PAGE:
Before an item’s shelfmark is its location. This book is held off-site at the Research Reserve facility in the Team Valley.

The Research Reserve is the Library’s stores, located throughout campus and including a state-of-the-art storage facility in the Team Valley. These facilities allow the Library to keep less-used material for much longer than other academic libraries. These combined storage facilities provide over 29 kilometres of storage space, which is used to house old editions of journals and books which are consulted infrequently.

If you’d like to request items from the Research Reserve facilities, click the “Request Scan/Borrow” button once you’ve located the item on Library Search.

You can loan a variety of materials from the Research Reserve, including: books, theses and journal volumes. These can be requested from Library Search. Simply log in using your campus ID, find the item you are looking for and then click the blue “Request Scan/Borrow” button. You’ll get a choice of pickup locations (either the Walton or Philip Robinson libraries).

There are request forms to complete if you’d like to borrow a thesis or an entire volume of a journal.

Requests can be viewed by going to “My Account” in Library Search and clicking on “My Requests” from the drop down menu. If you’d like to cancel your request, simply click the blue cancel hyperlink (as seen below). You’ll receive an email confirming your cancellation shortly afterwards.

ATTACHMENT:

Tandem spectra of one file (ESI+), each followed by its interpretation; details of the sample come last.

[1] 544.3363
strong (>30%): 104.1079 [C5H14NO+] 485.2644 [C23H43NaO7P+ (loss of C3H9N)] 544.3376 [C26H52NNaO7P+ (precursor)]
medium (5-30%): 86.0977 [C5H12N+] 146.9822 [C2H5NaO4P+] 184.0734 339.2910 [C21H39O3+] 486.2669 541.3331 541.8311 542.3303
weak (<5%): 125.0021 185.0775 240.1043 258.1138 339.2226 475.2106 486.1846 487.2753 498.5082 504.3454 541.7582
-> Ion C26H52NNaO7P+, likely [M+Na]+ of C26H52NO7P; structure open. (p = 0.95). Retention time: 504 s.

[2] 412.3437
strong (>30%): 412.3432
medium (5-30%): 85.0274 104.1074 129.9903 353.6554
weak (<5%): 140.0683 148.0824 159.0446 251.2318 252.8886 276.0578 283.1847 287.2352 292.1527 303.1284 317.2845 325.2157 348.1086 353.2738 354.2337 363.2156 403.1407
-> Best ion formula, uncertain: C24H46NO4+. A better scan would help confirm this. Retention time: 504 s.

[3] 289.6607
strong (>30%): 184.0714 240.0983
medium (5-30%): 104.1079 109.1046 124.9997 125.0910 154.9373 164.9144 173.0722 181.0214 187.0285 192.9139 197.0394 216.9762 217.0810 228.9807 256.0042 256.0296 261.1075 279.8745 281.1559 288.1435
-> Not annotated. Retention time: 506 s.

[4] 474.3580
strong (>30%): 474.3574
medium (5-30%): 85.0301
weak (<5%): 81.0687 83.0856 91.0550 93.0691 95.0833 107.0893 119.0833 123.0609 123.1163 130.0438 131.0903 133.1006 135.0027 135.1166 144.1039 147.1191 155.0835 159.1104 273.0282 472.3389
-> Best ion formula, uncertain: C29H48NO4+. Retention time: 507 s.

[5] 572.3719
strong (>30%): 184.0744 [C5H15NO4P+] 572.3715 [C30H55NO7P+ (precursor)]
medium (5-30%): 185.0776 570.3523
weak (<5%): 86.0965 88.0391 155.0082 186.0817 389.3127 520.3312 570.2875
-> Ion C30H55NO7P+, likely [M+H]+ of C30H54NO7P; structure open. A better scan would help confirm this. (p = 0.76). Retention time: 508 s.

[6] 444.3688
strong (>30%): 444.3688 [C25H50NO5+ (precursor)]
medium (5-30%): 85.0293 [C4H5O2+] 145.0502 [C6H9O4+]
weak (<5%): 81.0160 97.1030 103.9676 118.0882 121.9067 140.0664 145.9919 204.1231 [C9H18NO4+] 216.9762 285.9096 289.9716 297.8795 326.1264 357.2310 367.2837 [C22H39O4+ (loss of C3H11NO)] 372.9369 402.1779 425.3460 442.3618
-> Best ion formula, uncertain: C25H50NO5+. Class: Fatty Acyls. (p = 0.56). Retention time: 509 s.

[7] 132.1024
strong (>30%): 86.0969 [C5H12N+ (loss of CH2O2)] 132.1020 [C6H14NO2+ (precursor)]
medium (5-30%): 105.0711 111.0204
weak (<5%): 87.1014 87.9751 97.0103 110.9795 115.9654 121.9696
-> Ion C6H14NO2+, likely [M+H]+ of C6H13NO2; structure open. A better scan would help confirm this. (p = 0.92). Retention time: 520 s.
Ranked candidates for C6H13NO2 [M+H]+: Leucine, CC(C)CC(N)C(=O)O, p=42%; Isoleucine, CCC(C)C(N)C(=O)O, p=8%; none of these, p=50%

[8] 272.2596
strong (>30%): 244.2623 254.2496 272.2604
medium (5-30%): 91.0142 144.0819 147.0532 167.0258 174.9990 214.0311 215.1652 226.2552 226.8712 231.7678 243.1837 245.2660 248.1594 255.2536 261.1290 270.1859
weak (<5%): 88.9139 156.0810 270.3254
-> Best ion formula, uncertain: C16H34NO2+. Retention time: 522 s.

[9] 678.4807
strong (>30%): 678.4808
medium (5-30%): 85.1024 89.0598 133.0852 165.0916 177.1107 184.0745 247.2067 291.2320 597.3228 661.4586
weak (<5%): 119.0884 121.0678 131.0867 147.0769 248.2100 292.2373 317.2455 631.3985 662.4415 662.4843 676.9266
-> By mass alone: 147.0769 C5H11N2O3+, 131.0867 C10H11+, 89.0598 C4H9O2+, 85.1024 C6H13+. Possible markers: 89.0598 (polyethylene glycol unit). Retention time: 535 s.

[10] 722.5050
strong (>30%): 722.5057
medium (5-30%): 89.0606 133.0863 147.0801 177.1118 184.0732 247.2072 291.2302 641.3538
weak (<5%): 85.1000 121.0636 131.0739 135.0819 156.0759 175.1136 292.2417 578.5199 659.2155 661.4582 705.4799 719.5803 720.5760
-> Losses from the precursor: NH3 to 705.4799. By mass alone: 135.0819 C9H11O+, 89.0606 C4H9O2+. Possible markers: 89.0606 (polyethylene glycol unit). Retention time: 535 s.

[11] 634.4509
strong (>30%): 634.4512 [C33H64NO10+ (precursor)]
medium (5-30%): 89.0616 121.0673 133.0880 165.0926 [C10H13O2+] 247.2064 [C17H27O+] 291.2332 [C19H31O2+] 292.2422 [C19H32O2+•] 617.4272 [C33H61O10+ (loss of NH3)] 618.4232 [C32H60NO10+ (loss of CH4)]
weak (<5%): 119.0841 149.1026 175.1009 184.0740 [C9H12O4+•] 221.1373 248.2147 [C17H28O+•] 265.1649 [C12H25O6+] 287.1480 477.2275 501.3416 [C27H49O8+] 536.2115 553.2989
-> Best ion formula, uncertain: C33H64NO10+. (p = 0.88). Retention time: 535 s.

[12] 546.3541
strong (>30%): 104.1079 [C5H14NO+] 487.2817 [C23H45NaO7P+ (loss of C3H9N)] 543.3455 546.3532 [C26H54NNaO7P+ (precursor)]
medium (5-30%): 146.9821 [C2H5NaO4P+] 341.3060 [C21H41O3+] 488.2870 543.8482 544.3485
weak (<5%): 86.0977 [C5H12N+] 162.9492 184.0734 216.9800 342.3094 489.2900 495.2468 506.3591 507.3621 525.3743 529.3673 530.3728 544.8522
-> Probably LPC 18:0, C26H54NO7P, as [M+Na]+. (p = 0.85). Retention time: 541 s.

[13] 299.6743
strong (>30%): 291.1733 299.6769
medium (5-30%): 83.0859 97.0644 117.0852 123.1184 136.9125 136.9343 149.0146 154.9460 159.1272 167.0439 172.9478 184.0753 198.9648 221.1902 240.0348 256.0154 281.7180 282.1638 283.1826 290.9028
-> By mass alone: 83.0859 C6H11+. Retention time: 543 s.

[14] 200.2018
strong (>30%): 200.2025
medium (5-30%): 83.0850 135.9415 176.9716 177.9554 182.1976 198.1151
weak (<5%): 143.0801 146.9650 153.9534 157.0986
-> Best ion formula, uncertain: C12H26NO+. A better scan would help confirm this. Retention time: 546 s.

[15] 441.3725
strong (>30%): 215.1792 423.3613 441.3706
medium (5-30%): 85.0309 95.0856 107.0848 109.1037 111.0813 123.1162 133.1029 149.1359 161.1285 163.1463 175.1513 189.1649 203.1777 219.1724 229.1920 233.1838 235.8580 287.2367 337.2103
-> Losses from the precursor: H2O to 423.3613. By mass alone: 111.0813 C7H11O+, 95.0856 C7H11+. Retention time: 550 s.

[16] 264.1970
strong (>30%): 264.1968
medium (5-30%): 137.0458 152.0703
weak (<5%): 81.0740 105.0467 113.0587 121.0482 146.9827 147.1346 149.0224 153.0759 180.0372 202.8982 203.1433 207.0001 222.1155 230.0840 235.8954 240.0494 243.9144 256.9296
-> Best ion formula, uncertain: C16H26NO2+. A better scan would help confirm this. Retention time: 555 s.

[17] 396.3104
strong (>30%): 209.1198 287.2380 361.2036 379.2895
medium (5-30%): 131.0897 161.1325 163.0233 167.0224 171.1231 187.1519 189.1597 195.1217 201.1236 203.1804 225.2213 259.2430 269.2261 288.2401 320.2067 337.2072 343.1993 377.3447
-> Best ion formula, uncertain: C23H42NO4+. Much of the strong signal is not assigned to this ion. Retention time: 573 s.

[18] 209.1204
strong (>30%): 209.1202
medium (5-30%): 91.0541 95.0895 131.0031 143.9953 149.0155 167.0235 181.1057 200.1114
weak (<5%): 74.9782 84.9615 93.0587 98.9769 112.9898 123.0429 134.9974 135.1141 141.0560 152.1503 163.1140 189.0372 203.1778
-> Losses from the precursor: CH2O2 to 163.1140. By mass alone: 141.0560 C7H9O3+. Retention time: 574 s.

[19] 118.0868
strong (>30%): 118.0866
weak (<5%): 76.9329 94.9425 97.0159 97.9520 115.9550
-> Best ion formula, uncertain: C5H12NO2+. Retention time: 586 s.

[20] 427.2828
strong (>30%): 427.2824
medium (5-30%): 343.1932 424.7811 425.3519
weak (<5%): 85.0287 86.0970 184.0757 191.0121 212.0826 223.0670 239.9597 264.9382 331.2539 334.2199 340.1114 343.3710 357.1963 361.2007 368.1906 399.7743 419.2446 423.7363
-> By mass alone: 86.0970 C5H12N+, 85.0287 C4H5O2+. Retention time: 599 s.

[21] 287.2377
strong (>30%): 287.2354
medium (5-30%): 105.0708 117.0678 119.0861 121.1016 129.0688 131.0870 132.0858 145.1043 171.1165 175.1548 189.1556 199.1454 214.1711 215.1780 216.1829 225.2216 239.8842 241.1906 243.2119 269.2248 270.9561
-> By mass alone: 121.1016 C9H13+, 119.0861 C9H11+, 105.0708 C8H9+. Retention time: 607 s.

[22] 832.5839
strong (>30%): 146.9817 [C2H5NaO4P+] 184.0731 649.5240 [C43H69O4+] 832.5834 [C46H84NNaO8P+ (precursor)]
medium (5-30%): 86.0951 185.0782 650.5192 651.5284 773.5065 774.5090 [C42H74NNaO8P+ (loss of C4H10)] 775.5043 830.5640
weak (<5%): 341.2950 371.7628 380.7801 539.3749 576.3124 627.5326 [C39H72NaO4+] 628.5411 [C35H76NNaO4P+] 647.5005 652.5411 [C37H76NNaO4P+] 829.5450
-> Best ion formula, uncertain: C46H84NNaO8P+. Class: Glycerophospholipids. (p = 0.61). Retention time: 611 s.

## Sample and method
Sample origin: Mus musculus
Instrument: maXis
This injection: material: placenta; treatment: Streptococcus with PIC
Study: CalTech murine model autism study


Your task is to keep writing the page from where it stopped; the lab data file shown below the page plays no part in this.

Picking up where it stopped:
You can cancel requests for Research Reserve items by clicking the blue ‘Cancel’ hyperlink, as shown above.

There is a collection service that runs between the Research Reserve and the various libraries (weekdays only, not on bank holidays) and your request will be generally be fulfilled within 24 hours. Anything requested on a Friday or over the weekend will be delivered on the following Monday afternoon.

Once your item has arrived at your chosen library, you’ll receive an email letting you know it’s available to loan. The item will be kept on the reservations shelves for five days before being returned to the Team Valley, or passed on to the next person in the reservation queue. Items from the Research Reserve are issued in the same way as standard long loan items, either using the self-issue machines or at the service desk. Once you’ve finished with the item, simply return it as normal.

The Desktop Delivery Service (DDS)

The Desktop Delivery Service can also be reached at: http://dds.ncl.ac.uk

The Desktop Delivery Service (DDS) allows you request a scanned article from a journal held in one of the Library’s stores. Articles can be requested via Library Search (same as a book) or by filling out the relevant request form. Please try and include as much detail as possible on your request form. This helps Library staff locate your article and fulfil your request quicker.